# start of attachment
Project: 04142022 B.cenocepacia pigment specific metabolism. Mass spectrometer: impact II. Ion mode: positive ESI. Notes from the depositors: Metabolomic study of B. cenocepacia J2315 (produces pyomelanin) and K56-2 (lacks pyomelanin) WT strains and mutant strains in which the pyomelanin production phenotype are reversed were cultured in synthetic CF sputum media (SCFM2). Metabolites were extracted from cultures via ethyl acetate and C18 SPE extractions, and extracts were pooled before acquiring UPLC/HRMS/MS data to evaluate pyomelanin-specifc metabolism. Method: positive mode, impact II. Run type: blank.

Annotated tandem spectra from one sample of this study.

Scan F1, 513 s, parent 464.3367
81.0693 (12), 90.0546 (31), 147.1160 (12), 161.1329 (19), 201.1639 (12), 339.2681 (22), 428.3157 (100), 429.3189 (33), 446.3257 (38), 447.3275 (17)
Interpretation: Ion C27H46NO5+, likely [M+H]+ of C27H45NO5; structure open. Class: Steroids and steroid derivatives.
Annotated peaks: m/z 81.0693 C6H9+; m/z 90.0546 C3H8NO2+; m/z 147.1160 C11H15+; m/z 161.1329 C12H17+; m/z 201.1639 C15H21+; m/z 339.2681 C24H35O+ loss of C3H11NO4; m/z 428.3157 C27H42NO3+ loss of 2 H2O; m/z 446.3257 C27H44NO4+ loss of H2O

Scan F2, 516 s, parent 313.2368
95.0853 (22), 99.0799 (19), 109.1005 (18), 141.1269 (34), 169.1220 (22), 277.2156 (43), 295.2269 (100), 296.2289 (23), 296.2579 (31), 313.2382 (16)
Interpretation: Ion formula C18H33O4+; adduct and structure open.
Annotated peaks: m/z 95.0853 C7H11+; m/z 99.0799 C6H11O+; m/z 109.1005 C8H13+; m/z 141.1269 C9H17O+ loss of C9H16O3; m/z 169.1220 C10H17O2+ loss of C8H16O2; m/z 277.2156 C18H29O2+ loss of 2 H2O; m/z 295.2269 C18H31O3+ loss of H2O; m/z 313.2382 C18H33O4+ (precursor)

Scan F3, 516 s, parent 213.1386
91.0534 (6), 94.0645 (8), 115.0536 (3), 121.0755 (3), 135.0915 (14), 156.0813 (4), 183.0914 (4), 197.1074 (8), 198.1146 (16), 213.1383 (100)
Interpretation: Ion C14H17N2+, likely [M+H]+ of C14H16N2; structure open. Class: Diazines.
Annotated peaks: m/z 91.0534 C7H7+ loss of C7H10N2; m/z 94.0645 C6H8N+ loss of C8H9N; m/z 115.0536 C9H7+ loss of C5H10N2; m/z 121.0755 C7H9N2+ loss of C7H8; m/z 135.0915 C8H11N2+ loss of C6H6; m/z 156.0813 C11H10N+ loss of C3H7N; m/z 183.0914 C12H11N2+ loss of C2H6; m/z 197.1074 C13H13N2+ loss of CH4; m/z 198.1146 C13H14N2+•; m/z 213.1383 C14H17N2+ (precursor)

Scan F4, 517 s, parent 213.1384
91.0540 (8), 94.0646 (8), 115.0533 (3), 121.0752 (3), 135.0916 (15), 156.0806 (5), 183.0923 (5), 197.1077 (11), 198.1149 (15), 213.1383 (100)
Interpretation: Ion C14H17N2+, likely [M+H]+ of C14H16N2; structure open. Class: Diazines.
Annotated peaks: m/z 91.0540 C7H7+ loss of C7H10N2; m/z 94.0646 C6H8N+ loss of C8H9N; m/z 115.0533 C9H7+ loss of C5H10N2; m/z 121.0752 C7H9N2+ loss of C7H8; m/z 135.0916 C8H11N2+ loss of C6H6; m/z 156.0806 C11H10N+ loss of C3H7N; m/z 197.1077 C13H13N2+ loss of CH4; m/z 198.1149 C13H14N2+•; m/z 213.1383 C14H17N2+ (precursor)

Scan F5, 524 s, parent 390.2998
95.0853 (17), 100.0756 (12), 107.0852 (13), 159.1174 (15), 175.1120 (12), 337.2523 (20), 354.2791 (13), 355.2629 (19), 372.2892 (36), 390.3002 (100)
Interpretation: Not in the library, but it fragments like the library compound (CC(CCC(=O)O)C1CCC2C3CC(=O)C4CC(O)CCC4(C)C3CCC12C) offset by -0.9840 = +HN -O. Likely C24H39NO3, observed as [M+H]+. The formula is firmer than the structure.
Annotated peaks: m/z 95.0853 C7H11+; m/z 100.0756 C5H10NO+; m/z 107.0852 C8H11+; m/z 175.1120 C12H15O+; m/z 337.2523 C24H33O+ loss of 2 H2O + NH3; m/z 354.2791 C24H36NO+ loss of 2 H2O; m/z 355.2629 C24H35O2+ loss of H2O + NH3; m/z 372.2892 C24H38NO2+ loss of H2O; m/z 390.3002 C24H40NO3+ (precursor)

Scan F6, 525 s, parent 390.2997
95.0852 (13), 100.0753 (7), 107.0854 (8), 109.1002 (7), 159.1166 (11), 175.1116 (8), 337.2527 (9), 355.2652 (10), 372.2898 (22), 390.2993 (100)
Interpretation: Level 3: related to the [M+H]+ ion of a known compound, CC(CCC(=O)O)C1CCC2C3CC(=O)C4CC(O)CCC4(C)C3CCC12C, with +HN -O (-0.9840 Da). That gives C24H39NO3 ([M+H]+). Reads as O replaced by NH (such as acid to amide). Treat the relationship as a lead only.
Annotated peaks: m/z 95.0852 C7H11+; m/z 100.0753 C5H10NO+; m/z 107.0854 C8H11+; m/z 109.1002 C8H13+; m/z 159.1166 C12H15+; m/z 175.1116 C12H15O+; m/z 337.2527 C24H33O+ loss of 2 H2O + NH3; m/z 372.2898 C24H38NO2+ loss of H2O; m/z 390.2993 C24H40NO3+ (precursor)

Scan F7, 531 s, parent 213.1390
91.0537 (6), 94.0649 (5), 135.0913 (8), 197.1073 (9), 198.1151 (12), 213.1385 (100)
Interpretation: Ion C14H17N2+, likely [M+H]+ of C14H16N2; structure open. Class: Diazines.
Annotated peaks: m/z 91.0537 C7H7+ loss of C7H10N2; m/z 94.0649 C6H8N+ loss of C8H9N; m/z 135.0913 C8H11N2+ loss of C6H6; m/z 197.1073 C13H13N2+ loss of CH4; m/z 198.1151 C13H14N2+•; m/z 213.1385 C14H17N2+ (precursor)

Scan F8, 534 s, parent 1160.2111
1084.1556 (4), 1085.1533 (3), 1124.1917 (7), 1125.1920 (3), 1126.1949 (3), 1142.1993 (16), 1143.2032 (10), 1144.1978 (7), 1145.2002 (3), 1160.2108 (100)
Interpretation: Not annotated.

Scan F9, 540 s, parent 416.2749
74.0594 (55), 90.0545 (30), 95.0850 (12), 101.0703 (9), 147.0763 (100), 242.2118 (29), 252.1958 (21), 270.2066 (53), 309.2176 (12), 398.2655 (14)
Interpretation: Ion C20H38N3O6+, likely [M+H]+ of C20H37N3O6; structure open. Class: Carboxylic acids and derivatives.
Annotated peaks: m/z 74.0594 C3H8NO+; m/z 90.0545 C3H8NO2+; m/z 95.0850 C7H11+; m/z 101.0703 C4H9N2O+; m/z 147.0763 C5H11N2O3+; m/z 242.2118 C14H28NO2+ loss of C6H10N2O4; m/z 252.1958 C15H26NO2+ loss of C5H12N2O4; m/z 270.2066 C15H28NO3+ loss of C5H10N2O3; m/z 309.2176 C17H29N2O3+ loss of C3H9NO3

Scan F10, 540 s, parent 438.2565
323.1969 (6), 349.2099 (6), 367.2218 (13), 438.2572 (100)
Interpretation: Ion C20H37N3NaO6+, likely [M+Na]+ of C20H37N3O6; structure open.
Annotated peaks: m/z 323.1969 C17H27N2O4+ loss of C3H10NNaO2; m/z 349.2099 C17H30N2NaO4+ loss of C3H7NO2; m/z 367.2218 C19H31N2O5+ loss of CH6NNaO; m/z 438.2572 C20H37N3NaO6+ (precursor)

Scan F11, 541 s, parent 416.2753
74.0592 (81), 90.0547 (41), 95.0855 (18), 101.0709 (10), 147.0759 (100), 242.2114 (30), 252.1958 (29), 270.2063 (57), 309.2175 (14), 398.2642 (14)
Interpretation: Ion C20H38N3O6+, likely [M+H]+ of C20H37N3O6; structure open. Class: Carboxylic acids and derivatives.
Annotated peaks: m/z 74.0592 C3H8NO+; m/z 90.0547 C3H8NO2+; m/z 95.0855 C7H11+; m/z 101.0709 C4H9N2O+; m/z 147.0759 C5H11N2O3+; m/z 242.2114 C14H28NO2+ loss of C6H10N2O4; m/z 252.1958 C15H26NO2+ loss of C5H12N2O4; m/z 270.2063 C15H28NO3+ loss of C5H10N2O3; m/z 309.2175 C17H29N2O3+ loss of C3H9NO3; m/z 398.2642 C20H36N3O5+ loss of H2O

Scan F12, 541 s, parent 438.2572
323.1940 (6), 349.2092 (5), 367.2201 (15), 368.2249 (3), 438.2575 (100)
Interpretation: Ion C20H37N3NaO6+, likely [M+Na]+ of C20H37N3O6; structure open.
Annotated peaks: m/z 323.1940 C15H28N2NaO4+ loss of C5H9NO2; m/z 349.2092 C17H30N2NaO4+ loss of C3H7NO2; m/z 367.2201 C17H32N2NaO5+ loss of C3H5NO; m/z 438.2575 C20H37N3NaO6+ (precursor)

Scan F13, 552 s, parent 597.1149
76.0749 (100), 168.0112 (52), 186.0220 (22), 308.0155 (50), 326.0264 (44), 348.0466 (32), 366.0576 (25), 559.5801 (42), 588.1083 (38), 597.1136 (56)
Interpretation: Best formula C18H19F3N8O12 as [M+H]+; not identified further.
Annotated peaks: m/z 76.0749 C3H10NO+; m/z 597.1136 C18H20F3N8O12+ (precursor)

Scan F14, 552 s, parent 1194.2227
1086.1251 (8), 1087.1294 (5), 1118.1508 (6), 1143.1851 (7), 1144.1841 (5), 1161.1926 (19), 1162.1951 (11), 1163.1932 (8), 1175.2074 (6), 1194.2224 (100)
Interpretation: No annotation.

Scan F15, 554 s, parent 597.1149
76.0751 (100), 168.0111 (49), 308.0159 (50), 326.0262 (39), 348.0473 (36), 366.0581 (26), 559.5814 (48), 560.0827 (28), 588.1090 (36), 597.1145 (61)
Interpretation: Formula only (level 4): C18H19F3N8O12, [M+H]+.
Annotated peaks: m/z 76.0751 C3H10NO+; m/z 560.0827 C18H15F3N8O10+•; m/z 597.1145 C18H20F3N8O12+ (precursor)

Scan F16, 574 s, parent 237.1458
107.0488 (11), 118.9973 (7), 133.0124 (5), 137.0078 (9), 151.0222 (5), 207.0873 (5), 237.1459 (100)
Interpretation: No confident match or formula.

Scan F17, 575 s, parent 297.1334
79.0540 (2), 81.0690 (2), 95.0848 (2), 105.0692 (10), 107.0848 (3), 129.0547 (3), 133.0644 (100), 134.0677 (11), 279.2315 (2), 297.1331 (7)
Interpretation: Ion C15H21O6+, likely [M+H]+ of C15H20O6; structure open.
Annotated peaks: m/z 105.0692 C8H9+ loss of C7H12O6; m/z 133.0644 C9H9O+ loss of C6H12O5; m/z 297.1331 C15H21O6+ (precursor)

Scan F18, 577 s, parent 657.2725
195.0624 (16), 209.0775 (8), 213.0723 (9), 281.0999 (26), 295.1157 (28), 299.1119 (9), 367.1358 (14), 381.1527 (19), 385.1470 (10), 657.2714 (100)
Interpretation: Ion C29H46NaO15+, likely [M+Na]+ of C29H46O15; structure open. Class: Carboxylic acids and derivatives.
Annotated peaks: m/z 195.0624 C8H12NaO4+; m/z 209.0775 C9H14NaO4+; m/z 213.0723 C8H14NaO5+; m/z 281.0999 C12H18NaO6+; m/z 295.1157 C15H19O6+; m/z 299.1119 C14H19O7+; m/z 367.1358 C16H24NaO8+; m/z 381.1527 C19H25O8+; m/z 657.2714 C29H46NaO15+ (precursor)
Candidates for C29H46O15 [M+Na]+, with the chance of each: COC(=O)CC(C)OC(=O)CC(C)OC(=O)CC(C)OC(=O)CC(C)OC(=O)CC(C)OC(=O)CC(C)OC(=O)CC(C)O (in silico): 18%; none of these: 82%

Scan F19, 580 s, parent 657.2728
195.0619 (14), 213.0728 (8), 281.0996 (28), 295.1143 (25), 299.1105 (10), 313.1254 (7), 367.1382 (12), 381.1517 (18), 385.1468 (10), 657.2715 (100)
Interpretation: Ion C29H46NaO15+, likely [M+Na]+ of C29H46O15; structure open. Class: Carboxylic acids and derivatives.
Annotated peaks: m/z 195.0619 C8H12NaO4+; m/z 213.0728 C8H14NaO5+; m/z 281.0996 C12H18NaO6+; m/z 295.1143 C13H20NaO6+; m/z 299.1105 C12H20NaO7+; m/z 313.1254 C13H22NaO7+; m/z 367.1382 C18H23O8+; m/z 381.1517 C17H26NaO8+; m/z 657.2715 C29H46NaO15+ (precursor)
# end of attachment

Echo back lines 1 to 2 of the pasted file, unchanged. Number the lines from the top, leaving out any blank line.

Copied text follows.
Project: 04142022 B.cenocepacia pigment specific metabolism. Mass spectrometer: impact II. Ion mode: positive ESI. Notes from the depositors: Metabolomic study of B. cenocepacia J2315 (produces pyomelanin) and K56-2 (lacks pyomelanin) WT strains and mutant strains in which the pyomelanin production phenotype are reversed were cultured in synthetic CF sputum media (SCFM2). Metabolites were extracted from cultures via ethyl acetate and C18 SPE extractions, and extracts were pooled before acquiring UPLC/HRMS/MS data to evaluate pyomelanin-specifc metabolism. Method: positive mode, impact II. Run type: blank.

Annotated tandem spectra from one sample of this study.